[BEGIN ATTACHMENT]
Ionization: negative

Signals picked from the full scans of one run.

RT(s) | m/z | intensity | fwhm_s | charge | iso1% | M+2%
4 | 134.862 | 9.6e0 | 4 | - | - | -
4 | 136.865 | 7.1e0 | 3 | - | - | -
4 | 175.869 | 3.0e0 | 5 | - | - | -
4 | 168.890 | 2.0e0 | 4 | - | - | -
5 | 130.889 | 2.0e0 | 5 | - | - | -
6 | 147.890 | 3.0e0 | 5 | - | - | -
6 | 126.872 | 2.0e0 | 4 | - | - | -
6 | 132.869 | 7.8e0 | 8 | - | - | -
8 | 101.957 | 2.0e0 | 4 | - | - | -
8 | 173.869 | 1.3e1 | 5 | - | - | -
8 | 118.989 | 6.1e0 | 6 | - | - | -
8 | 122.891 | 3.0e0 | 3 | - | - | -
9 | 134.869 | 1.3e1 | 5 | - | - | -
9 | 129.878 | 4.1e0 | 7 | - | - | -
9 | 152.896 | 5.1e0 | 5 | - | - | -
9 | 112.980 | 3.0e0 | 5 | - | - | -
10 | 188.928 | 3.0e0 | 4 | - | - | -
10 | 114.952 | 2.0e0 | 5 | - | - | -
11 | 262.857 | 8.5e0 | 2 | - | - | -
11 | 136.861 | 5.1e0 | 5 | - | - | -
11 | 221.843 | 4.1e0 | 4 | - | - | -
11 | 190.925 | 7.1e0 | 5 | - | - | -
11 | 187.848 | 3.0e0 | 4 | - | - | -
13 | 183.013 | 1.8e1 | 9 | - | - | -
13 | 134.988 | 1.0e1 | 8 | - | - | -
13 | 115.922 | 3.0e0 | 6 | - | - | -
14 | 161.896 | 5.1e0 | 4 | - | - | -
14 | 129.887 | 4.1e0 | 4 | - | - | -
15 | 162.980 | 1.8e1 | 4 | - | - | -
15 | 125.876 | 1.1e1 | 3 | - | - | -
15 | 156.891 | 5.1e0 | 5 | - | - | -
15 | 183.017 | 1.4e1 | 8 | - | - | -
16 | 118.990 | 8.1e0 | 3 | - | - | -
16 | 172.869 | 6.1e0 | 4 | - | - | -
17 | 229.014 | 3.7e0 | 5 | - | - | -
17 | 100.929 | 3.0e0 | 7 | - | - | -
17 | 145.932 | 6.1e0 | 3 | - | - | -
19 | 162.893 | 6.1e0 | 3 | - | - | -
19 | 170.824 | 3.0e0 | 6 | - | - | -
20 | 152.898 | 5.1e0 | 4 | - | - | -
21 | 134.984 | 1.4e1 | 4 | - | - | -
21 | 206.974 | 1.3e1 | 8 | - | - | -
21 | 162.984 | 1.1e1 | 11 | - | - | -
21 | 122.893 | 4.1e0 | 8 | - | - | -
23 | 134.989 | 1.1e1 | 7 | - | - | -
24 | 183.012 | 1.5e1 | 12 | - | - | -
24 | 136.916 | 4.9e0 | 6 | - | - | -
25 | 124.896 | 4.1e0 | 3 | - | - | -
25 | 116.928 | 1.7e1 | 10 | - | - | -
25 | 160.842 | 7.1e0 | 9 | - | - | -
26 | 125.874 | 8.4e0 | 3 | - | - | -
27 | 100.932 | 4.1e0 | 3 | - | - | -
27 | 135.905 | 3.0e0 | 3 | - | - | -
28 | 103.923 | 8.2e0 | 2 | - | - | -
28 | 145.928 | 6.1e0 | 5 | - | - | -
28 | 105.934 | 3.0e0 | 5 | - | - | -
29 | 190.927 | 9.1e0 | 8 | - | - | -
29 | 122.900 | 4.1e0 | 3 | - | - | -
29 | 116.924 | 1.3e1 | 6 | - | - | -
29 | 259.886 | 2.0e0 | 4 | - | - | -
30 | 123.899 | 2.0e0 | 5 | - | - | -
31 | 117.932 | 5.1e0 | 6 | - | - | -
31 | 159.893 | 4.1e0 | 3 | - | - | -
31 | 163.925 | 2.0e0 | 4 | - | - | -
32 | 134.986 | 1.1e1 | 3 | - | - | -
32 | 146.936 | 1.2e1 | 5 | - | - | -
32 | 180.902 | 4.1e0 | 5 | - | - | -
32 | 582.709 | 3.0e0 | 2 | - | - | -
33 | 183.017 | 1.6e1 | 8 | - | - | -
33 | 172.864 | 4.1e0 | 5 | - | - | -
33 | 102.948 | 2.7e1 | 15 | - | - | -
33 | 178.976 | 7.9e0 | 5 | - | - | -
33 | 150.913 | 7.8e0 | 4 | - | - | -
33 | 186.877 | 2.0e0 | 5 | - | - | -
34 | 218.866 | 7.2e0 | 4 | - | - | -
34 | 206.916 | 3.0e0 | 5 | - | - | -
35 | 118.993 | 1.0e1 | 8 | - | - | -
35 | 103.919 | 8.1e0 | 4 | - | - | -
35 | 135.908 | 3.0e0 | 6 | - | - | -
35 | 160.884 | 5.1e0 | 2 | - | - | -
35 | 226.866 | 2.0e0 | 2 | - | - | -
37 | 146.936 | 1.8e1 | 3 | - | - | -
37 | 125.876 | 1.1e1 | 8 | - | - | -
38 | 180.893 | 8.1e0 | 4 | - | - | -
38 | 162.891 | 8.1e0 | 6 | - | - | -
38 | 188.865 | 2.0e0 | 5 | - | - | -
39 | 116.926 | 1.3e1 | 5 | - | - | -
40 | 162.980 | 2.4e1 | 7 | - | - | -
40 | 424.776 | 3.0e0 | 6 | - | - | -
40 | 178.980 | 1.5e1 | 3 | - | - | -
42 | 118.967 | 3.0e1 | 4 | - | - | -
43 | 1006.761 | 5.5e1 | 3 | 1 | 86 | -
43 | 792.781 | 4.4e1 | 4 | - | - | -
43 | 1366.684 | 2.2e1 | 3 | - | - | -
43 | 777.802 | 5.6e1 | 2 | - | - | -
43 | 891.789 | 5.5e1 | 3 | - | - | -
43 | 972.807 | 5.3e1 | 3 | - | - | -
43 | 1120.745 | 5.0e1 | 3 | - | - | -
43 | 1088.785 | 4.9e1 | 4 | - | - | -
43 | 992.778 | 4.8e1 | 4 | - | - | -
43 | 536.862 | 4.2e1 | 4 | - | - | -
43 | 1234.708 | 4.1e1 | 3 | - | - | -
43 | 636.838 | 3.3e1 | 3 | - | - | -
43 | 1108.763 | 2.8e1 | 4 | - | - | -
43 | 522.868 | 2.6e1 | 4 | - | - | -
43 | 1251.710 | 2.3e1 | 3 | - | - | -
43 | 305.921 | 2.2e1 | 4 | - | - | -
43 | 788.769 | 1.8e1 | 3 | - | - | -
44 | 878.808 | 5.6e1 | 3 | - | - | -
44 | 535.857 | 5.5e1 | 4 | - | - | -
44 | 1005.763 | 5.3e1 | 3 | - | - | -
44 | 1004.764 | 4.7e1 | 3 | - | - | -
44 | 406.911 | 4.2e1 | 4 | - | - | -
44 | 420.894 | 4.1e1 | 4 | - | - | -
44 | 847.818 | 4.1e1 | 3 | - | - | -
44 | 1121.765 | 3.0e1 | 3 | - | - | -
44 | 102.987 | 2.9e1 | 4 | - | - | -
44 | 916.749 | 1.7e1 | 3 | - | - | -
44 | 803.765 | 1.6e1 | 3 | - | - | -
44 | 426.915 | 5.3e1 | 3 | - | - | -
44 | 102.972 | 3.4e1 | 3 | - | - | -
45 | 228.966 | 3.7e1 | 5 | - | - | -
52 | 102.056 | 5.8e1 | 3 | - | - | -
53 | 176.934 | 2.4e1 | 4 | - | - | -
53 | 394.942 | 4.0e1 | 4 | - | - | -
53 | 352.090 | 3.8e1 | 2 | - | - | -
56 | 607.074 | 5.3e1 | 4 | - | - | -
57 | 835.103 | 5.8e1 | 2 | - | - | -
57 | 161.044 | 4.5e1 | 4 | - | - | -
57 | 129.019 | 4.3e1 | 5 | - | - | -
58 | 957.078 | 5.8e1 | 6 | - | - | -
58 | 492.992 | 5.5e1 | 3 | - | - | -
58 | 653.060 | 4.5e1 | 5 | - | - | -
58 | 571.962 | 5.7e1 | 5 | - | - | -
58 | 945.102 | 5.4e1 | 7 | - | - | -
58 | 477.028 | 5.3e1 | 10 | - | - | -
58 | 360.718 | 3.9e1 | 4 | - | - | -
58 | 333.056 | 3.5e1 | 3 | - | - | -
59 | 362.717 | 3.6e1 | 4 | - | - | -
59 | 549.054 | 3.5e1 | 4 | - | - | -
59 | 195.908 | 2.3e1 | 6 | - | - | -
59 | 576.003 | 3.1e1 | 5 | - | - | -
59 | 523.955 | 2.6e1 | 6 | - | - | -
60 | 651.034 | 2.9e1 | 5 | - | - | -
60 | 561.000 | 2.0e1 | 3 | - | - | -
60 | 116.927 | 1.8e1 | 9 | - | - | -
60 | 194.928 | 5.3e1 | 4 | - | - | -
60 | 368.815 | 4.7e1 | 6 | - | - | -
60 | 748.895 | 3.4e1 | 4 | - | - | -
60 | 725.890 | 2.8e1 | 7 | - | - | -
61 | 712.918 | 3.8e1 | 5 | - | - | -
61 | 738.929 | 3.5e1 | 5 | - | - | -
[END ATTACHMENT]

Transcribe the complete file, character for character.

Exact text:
Ionization: negative

Signals picked from the full scans of one run.

RT(s) | m/z | intensity | fwhm_s | charge | iso1% | M+2%
4 | 134.862 | 9.6e0 | 4 | - | - | -
4 | 136.865 | 7.1e0 | 3 | - | - | -
4 | 175.869 | 3.0e0 | 5 | - | - | -
4 | 168.890 | 2.0e0 | 4 | - | - | -
5 | 130.889 | 2.0e0 | 5 | - | - | -
6 | 147.890 | 3.0e0 | 5 | - | - | -
6 | 126.872 | 2.0e0 | 4 | - | - | -
6 | 132.869 | 7.8e0 | 8 | - | - | -
8 | 101.957 | 2.0e0 | 4 | - | - | -
8 | 173.869 | 1.3e1 | 5 | - | - | -
8 | 118.989 | 6.1e0 | 6 | - | - | -
8 | 122.891 | 3.0e0 | 3 | - | - | -
9 | 134.869 | 1.3e1 | 5 | - | - | -
9 | 129.878 | 4.1e0 | 7 | - | - | -
9 | 152.896 | 5.1e0 | 5 | - | - | -
9 | 112.980 | 3.0e0 | 5 | - | - | -
10 | 188.928 | 3.0e0 | 4 | - | - | -
10 | 114.952 | 2.0e0 | 5 | - | - | -
11 | 262.857 | 8.5e0 | 2 | - | - | -
11 | 136.861 | 5.1e0 | 5 | - | - | -
11 | 221.843 | 4.1e0 | 4 | - | - | -
11 | 190.925 | 7.1e0 | 5 | - | - | -
11 | 187.848 | 3.0e0 | 4 | - | - | -
13 | 183.013 | 1.8e1 | 9 | - | - | -
13 | 134.988 | 1.0e1 | 8 | - | - | -
13 | 115.922 | 3.0e0 | 6 | - | - | -
14 | 161.896 | 5.1e0 | 4 | - | - | -
14 | 129.887 | 4.1e0 | 4 | - | - | -
15 | 162.980 | 1.8e1 | 4 | - | - | -
15 | 125.876 | 1.1e1 | 3 | - | - | -
15 | 156.891 | 5.1e0 | 5 | - | - | -
15 | 183.017 | 1.4e1 | 8 | - | - | -
16 | 118.990 | 8.1e0 | 3 | - | - | -
16 | 172.869 | 6.1e0 | 4 | - | - | -
17 | 229.014 | 3.7e0 | 5 | - | - | -
17 | 100.929 | 3.0e0 | 7 | - | - | -
17 | 145.932 | 6.1e0 | 3 | - | - | -
19 | 162.893 | 6.1e0 | 3 | - | - | -
19 | 170.824 | 3.0e0 | 6 | - | - | -
20 | 152.898 | 5.1e0 | 4 | - | - | -
21 | 134.984 | 1.4e1 | 4 | - | - | -
21 | 206.974 | 1.3e1 | 8 | - | - | -
21 | 162.984 | 1.1e1 | 11 | - | - | -
21 | 122.893 | 4.1e0 | 8 | - | - | -
23 | 134.989 | 1.1e1 | 7 | - | - | -
24 | 183.012 | 1.5e1 | 12 | - | - | -
24 | 136.916 | 4.9e0 | 6 | - | - | -
25 | 124.896 | 4.1e0 | 3 | - | - | -
25 | 116.928 | 1.7e1 | 10 | - | - | -
25 | 160.842 | 7.1e0 | 9 | - | - | -
26 | 125.874 | 8.4e0 | 3 | - | - | -
27 | 100.932 | 4.1e0 | 3 | - | - | -
27 | 135.905 | 3.0e0 | 3 | - | - | -
28 | 103.923 | 8.2e0 | 2 | - | - | -
28 | 145.928 | 6.1e0 | 5 | - | - | -
28 | 105.934 | 3.0e0 | 5 | - | - | -
29 | 190.927 | 9.1e0 | 8 | - | - | -
29 | 122.900 | 4.1e0 | 3 | - | - | -
29 | 116.924 | 1.3e1 | 6 | - | - | -
29 | 259.886 | 2.0e0 | 4 | - | - | -
30 | 123.899 | 2.0e0 | 5 | - | - | -
31 | 117.932 | 5.1e0 | 6 | - | - | -
31 | 159.893 | 4.1e0 | 3 | - | - | -
31 | 163.925 | 2.0e0 | 4 | - | - | -
32 | 134.986 | 1.1e1 | 3 | - | - | -
32 | 146.936 | 1.2e1 | 5 | - | - | -
32 | 180.902 | 4.1e0 | 5 | - | - | -
32 | 582.709 | 3.0e0 | 2 | - | - | -
33 | 183.017 | 1.6e1 | 8 | - | - | -
33 | 172.864 | 4.1e0 | 5 | - | - | -
33 | 102.948 | 2.7e1 | 15 | - | - | -
33 | 178.976 | 7.9e0 | 5 | - | - | -
33 | 150.913 | 7.8e0 | 4 | - | - | -
33 | 186.877 | 2.0e0 | 5 | - | - | -
34 | 218.866 | 7.2e0 | 4 | - | - | -
34 | 206.916 | 3.0e0 | 5 | - | - | -
35 | 118.993 | 1.0e1 | 8 | - | - | -
35 | 103.919 | 8.1e0 | 4 | - | - | -
35 | 135.908 | 3.0e0 | 6 | - | - | -
35 | 160.884 | 5.1e0 | 2 | - | - | -
35 | 226.866 | 2.0e0 | 2 | - | - | -
37 | 146.936 | 1.8e1 | 3 | - | - | -
37 | 125.876 | 1.1e1 | 8 | - | - | -
38 | 180.893 | 8.1e0 | 4 | - | - | -
38 | 162.891 | 8.1e0 | 6 | - | - | -
38 | 188.865 | 2.0e0 | 5 | - | - | -
39 | 116.926 | 1.3e1 | 5 | - | - | -
40 | 162.980 | 2.4e1 | 7 | - | - | -
40 | 424.776 | 3.0e0 | 6 | - | - | -
40 | 178.980 | 1.5e1 | 3 | - | - | -
42 | 118.967 | 3.0e1 | 4 | - | - | -
43 | 1006.761 | 5.5e1 | 3 | 1 | 86 | -
43 | 792.781 | 4.4e1 | 4 | - | - | -
43 | 1366.684 | 2.2e1 | 3 | - | - | -
43 | 777.802 | 5.6e1 | 2 | - | - | -
43 | 891.789 | 5.5e1 | 3 | - | - | -
43 | 972.807 | 5.3e1 | 3 | - | - | -
43 | 1120.745 | 5.0e1 | 3 | - | - | -
43 | 1088.785 | 4.9e1 | 4 | - | - | -
43 | 992.778 | 4.8e1 | 4 | - | - | -
43 | 536.862 | 4.2e1 | 4 | - | - | -
43 | 1234.708 | 4.1e1 | 3 | - | - | -
43 | 636.838 | 3.3e1 | 3 | - | - | -
43 | 1108.763 | 2.8e1 | 4 | - | - | -
43 | 522.868 | 2.6e1 | 4 | - | - | -
43 | 1251.710 | 2.3e1 | 3 | - | - | -
43 | 305.921 | 2.2e1 | 4 | - | - | -
43 | 788.769 | 1.8e1 | 3 | - | - | -
44 | 878.808 | 5.6e1 | 3 | - | - | -
44 | 535.857 | 5.5e1 | 4 | - | - | -
44 | 1005.763 | 5.3e1 | 3 | - | - | -
44 | 1004.764 | 4.7e1 | 3 | - | - | -
44 | 406.911 | 4.2e1 | 4 | - | - | -
44 | 420.894 | 4.1e1 | 4 | - | - | -
44 | 847.818 | 4.1e1 | 3 | - | - | -
44 | 1121.765 | 3.0e1 | 3 | - | - | -
44 | 102.987 | 2.9e1 | 4 | - | - | -
44 | 916.749 | 1.7e1 | 3 | - | - | -
44 | 803.765 | 1.6e1 | 3 | - | - | -
44 | 426.915 | 5.3e1 | 3 | - | - | -
44 | 102.972 | 3.4e1 | 3 | - | - | -
45 | 228.966 | 3.7e1 | 5 | - | - | -
52 | 102.056 | 5.8e1 | 3 | - | - | -
53 | 176.934 | 2.4e1 | 4 | - | - | -
53 | 394.942 | 4.0e1 | 4 | - | - | -
53 | 352.090 | 3.8e1 | 2 | - | - | -
56 | 607.074 | 5.3e1 | 4 | - | - | -
57 | 835.103 | 5.8e1 | 2 | - | - | -
57 | 161.044 | 4.5e1 | 4 | - | - | -
57 | 129.019 | 4.3e1 | 5 | - | - | -
58 | 957.078 | 5.8e1 | 6 | - | - | -
58 | 492.992 | 5.5e1 | 3 | - | - | -
58 | 653.060 | 4.5e1 | 5 | - | - | -
58 | 571.962 | 5.7e1 | 5 | - | - | -
58 | 945.102 | 5.4e1 | 7 | - | - | -
58 | 477.028 | 5.3e1 | 10 | - | - | -
58 | 360.718 | 3.9e1 | 4 | - | - | -
58 | 333.056 | 3.5e1 | 3 | - | - | -
59 | 362.717 | 3.6e1 | 4 | - | - | -
59 | 549.054 | 3.5e1 | 4 | - | - | -
59 | 195.908 | 2.3e1 | 6 | - | - | -
59 | 576.003 | 3.1e1 | 5 | - | - | -
59 | 523.955 | 2.6e1 | 6 | - | - | -
60 | 651.034 | 2.9e1 | 5 | - | - | -
60 | 561.000 | 2.0e1 | 3 | - | - | -
60 | 116.927 | 1.8e1 | 9 | - | - | -
60 | 194.928 | 5.3e1 | 4 | - | - | -
60 | 368.815 | 4.7e1 | 6 | - | - | -
60 | 748.895 | 3.4e1 | 4 | - | - | -
60 | 725.890 | 2.8e1 | 7 | - | - | -
61 | 712.918 | 3.8e1 | 5 | - | - | -
61 | 738.929 | 3.5e1 | 5 | - | - | -